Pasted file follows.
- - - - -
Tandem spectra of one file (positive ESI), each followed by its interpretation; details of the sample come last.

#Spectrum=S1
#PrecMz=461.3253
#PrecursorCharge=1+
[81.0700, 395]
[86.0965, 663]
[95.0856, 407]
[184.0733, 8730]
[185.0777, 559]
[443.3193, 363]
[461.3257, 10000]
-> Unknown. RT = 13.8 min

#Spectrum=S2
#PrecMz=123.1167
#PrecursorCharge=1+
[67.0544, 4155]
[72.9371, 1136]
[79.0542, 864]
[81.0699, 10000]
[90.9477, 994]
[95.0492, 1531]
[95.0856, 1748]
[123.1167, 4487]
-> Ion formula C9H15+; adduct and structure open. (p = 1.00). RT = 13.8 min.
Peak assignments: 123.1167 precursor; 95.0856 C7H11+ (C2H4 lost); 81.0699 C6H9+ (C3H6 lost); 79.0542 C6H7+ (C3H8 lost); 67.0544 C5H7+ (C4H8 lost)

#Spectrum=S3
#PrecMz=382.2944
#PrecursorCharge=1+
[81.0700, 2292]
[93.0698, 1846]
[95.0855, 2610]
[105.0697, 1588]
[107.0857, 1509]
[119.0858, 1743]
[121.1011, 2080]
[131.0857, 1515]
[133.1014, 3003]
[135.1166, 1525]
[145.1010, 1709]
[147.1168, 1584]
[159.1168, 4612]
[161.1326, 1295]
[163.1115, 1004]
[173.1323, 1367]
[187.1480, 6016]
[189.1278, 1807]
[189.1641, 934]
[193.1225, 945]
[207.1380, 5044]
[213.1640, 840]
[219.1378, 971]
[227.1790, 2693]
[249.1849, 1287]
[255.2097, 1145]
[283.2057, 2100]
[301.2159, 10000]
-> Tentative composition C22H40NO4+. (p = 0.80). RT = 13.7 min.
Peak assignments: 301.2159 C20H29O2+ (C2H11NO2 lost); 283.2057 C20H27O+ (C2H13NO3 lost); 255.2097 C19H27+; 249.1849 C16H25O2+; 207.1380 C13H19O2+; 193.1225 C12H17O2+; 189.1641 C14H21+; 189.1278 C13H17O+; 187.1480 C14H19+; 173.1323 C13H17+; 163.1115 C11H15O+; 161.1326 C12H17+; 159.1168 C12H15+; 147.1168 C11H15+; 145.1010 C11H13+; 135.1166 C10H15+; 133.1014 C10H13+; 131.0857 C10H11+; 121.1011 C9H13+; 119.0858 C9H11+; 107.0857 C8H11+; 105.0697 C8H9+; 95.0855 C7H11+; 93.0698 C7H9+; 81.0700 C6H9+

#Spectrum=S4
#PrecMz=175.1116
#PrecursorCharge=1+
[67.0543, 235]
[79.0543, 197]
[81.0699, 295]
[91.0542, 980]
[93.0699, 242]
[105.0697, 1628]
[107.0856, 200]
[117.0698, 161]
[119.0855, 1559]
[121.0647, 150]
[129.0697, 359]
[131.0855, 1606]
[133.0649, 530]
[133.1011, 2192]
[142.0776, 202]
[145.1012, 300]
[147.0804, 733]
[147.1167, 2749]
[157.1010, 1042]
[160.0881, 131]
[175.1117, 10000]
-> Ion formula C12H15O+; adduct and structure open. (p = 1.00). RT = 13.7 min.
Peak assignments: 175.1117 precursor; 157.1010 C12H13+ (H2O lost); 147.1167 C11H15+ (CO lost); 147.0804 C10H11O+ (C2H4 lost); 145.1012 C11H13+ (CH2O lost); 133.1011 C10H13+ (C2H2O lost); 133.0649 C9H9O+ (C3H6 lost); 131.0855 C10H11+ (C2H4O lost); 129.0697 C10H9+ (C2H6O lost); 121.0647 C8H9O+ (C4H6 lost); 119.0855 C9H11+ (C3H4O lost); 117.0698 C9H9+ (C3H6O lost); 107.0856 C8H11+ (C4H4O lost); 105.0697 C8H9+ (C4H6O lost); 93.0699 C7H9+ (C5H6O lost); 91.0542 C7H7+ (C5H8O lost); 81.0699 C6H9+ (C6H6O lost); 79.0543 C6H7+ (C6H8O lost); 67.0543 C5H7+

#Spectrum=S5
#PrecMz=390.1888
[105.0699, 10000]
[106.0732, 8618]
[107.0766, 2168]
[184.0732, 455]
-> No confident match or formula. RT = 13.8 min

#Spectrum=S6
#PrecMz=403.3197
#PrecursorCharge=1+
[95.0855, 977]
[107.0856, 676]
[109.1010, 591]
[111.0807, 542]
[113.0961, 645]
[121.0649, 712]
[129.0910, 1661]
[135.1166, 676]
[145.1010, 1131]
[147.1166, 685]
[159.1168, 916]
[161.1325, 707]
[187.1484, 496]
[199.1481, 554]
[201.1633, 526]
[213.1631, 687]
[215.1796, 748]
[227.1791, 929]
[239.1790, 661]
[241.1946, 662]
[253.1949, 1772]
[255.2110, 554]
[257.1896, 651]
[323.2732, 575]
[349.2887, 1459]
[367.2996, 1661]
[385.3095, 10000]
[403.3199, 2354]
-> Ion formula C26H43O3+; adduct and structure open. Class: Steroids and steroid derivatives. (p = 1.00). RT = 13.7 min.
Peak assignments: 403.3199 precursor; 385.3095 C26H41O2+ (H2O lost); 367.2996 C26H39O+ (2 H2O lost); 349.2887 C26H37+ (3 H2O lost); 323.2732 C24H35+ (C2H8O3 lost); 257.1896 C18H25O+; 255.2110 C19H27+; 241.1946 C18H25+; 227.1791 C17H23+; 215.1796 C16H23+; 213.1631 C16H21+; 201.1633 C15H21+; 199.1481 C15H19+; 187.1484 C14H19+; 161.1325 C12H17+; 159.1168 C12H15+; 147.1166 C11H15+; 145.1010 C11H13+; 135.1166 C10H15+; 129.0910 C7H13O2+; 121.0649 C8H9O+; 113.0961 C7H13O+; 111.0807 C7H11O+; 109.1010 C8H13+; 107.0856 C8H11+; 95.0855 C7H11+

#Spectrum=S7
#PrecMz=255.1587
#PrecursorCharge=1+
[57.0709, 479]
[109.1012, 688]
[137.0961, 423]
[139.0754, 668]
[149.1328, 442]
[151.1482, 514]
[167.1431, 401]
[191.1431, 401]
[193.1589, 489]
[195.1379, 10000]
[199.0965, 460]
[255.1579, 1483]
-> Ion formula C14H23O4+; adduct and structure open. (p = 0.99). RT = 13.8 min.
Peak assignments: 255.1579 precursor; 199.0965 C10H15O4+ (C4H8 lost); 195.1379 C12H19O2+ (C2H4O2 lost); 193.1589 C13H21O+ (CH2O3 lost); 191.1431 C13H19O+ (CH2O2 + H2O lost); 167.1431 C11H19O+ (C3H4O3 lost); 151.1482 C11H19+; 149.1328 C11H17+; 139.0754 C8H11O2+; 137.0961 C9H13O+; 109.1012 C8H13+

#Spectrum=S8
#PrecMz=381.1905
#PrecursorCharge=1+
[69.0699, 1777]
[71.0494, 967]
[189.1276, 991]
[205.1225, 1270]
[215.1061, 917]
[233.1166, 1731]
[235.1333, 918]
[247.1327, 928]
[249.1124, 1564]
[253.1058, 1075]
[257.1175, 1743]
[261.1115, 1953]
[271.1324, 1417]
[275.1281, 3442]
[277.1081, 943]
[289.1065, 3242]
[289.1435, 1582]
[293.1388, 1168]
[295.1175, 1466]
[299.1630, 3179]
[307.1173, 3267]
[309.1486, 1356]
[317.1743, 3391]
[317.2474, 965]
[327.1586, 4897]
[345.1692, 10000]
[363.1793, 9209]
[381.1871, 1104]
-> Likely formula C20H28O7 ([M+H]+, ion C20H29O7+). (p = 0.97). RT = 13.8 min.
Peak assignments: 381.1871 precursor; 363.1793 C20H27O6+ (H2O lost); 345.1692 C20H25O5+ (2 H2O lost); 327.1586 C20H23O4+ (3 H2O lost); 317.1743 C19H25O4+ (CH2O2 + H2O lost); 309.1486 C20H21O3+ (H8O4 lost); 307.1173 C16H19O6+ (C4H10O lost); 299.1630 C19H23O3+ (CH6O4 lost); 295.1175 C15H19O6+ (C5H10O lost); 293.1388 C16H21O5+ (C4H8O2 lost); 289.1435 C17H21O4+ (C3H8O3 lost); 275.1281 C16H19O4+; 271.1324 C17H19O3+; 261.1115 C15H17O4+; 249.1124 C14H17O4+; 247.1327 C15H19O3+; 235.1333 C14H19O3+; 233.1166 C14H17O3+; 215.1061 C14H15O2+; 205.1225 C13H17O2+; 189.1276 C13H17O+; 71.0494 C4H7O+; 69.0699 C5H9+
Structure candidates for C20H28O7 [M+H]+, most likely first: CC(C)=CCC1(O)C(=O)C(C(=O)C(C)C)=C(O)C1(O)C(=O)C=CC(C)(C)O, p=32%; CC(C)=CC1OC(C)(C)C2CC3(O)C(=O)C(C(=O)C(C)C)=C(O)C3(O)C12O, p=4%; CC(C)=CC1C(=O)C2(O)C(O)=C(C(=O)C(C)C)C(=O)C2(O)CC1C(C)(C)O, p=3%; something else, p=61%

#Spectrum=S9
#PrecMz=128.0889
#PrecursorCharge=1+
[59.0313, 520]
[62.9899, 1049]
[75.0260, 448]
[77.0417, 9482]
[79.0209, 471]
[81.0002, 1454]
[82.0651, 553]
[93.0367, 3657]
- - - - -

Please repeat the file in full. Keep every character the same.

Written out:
Tandem spectra of one file (positive ESI), each followed by its interpretation; details of the sample come last.

#Spectrum=S1
#PrecMz=461.3253
#PrecursorCharge=1+
[81.0700, 395]
[86.0965, 663]
[95.0856, 407]
[184.0733, 8730]
[185.0777, 559]
[443.3193, 363]
[461.3257, 10000]
-> Unknown. RT = 13.8 min

#Spectrum=S2
#PrecMz=123.1167
#PrecursorCharge=1+
[67.0544, 4155]
[72.9371, 1136]
[79.0542, 864]
[81.0699, 10000]
[90.9477, 994]
[95.0492, 1531]
[95.0856, 1748]
[123.1167, 4487]
-> Ion formula C9H15+; adduct and structure open. (p = 1.00). RT = 13.8 min.
Peak assignments: 123.1167 precursor; 95.0856 C7H11+ (C2H4 lost); 81.0699 C6H9+ (C3H6 lost); 79.0542 C6H7+ (C3H8 lost); 67.0544 C5H7+ (C4H8 lost)

#Spectrum=S3
#PrecMz=382.2944
#PrecursorCharge=1+
[81.0700, 2292]
[93.0698, 1846]
[95.0855, 2610]
[105.0697, 1588]
[107.0857, 1509]
[119.0858, 1743]
[121.1011, 2080]
[131.0857, 1515]
[133.1014, 3003]
[135.1166, 1525]
[145.1010, 1709]
[147.1168, 1584]
[159.1168, 4612]
[161.1326, 1295]
[163.1115, 1004]
[173.1323, 1367]
[187.1480, 6016]
[189.1278, 1807]
[189.1641, 934]
[193.1225, 945]
[207.1380, 5044]
[213.1640, 840]
[219.1378, 971]
[227.1790, 2693]
[249.1849, 1287]
[255.2097, 1145]
[283.2057, 2100]
[301.2159, 10000]
-> Tentative composition C22H40NO4+. (p = 0.80). RT = 13.7 min.
Peak assignments: 301.2159 C20H29O2+ (C2H11NO2 lost); 283.2057 C20H27O+ (C2H13NO3 lost); 255.2097 C19H27+; 249.1849 C16H25O2+; 207.1380 C13H19O2+; 193.1225 C12H17O2+; 189.1641 C14H21+; 189.1278 C13H17O+; 187.1480 C14H19+; 173.1323 C13H17+; 163.1115 C11H15O+; 161.1326 C12H17+; 159.1168 C12H15+; 147.1168 C11H15+; 145.1010 C11H13+; 135.1166 C10H15+; 133.1014 C10H13+; 131.0857 C10H11+; 121.1011 C9H13+; 119.0858 C9H11+; 107.0857 C8H11+; 105.0697 C8H9+; 95.0855 C7H11+; 93.0698 C7H9+; 81.0700 C6H9+

#Spectrum=S4
#PrecMz=175.1116
#PrecursorCharge=1+
[67.0543, 235]
[79.0543, 197]
[81.0699, 295]
[91.0542, 980]
[93.0699, 242]
[105.0697, 1628]
[107.0856, 200]
[117.0698, 161]
[119.0855, 1559]
[121.0647, 150]
[129.0697, 359]
[131.0855, 1606]
[133.0649, 530]
[133.1011, 2192]
[142.0776, 202]
[145.1012, 300]
[147.0804, 733]
[147.1167, 2749]
[157.1010, 1042]
[160.0881, 131]
[175.1117, 10000]
-> Ion formula C12H15O+; adduct and structure open. (p = 1.00). RT = 13.7 min.
Peak assignments: 175.1117 precursor; 157.1010 C12H13+ (H2O lost); 147.1167 C11H15+ (CO lost); 147.0804 C10H11O+ (C2H4 lost); 145.1012 C11H13+ (CH2O lost); 133.1011 C10H13+ (C2H2O lost); 133.0649 C9H9O+ (C3H6 lost); 131.0855 C10H11+ (C2H4O lost); 129.0697 C10H9+ (C2H6O lost); 121.0647 C8H9O+ (C4H6 lost); 119.0855 C9H11+ (C3H4O lost); 117.0698 C9H9+ (C3H6O lost); 107.0856 C8H11+ (C4H4O lost); 105.0697 C8H9+ (C4H6O lost); 93.0699 C7H9+ (C5H6O lost); 91.0542 C7H7+ (C5H8O lost); 81.0699 C6H9+ (C6H6O lost); 79.0543 C6H7+ (C6H8O lost); 67.0543 C5H7+

#Spectrum=S5
#PrecMz=390.1888
[105.0699, 10000]
[106.0732, 8618]
[107.0766, 2168]
[184.0732, 455]
-> No confident match or formula. RT = 13.8 min

#Spectrum=S6
#PrecMz=403.3197
#PrecursorCharge=1+
[95.0855, 977]
[107.0856, 676]
[109.1010, 591]
[111.0807, 542]
[113.0961, 645]
[121.0649, 712]
[129.0910, 1661]
[135.1166, 676]
[145.1010, 1131]
[147.1166, 685]
[159.1168, 916]
[161.1325, 707]
[187.1484, 496]
[199.1481, 554]
[201.1633, 526]
[213.1631, 687]
[215.1796, 748]
[227.1791, 929]
[239.1790, 661]
[241.1946, 662]
[253.1949, 1772]
[255.2110, 554]
[257.1896, 651]
[323.2732, 575]
[349.2887, 1459]
[367.2996, 1661]
[385.3095, 10000]
[403.3199, 2354]
-> Ion formula C26H43O3+; adduct and structure open. Class: Steroids and steroid derivatives. (p = 1.00). RT = 13.7 min.
Peak assignments: 403.3199 precursor; 385.3095 C26H41O2+ (H2O lost); 367.2996 C26H39O+ (2 H2O lost); 349.2887 C26H37+ (3 H2O lost); 323.2732 C24H35+ (C2H8O3 lost); 257.1896 C18H25O+; 255.2110 C19H27+; 241.1946 C18H25+; 227.1791 C17H23+; 215.1796 C16H23+; 213.1631 C16H21+; 201.1633 C15H21+; 199.1481 C15H19+; 187.1484 C14H19+; 161.1325 C12H17+; 159.1168 C12H15+; 147.1166 C11H15+; 145.1010 C11H13+; 135.1166 C10H15+; 129.0910 C7H13O2+; 121.0649 C8H9O+; 113.0961 C7H13O+; 111.0807 C7H11O+; 109.1010 C8H13+; 107.0856 C8H11+; 95.0855 C7H11+

#Spectrum=S7
#PrecMz=255.1587
#PrecursorCharge=1+
[57.0709, 479]
[109.1012, 688]
[137.0961, 423]
[139.0754, 668]
[149.1328, 442]
[151.1482, 514]
[167.1431, 401]
[191.1431, 401]
[193.1589, 489]
[195.1379, 10000]
[199.0965, 460]
[255.1579, 1483]
-> Ion formula C14H23O4+; adduct and structure open. (p = 0.99). RT = 13.8 min.
Peak assignments: 255.1579 precursor; 199.0965 C10H15O4+ (C4H8 lost); 195.1379 C12H19O2+ (C2H4O2 lost); 193.1589 C13H21O+ (CH2O3 lost); 191.1431 C13H19O+ (CH2O2 + H2O lost); 167.1431 C11H19O+ (C3H4O3 lost); 151.1482 C11H19+; 149.1328 C11H17+; 139.0754 C8H11O2+; 137.0961 C9H13O+; 109.1012 C8H13+

#Spectrum=S8
#PrecMz=381.1905
#PrecursorCharge=1+
[69.0699, 1777]
[71.0494, 967]
[189.1276, 991]
[205.1225, 1270]
[215.1061, 917]
[233.1166, 1731]
[235.1333, 918]
[247.1327, 928]
[249.1124, 1564]
[253.1058, 1075]
[257.1175, 1743]
[261.1115, 1953]
[271.1324, 1417]
[275.1281, 3442]
[277.1081, 943]
[289.1065, 3242]
[289.1435, 1582]
[293.1388, 1168]
[295.1175, 1466]
[299.1630, 3179]
[307.1173, 3267]
[309.1486, 1356]
[317.1743, 3391]
[317.2474, 965]
[327.1586, 4897]
[345.1692, 10000]
[363.1793, 9209]
[381.1871, 1104]
-> Likely formula C20H28O7 ([M+H]+, ion C20H29O7+). (p = 0.97). RT = 13.8 min.
Peak assignments: 381.1871 precursor; 363.1793 C20H27O6+ (H2O lost); 345.1692 C20H25O5+ (2 H2O lost); 327.1586 C20H23O4+ (3 H2O lost); 317.1743 C19H25O4+ (CH2O2 + H2O lost); 309.1486 C20H21O3+ (H8O4 lost); 307.1173 C16H19O6+ (C4H10O lost); 299.1630 C19H23O3+ (CH6O4 lost); 295.1175 C15H19O6+ (C5H10O lost); 293.1388 C16H21O5+ (C4H8O2 lost); 289.1435 C17H21O4+ (C3H8O3 lost); 275.1281 C16H19O4+; 271.1324 C17H19O3+; 261.1115 C15H17O4+; 249.1124 C14H17O4+; 247.1327 C15H19O3+; 235.1333 C14H19O3+; 233.1166 C14H17O3+; 215.1061 C14H15O2+; 205.1225 C13H17O2+; 189.1276 C13H17O+; 71.0494 C4H7O+; 69.0699 C5H9+
Structure candidates for C20H28O7 [M+H]+, most likely first: CC(C)=CCC1(O)C(=O)C(C(=O)C(C)C)=C(O)C1(O)C(=O)C=CC(C)(C)O, p=32%; CC(C)=CC1OC(C)(C)C2CC3(O)C(=O)C(C(=O)C(C)C)=C(O)C3(O)C12O, p=4%; CC(C)=CC1C(=O)C2(O)C(O)=C(C(=O)C(C)C)C(=O)C2(O)CC1C(C)(C)O, p=3%; something else, p=61%

#Spectrum=S9
#PrecMz=128.0889
#PrecursorCharge=1+
[59.0313, 520]
[62.9899, 1049]
[75.0260, 448]
[77.0417, 9482]
[79.0209, 471]
[81.0002, 1454]
[82.0651, 553]
[93.0367, 3657]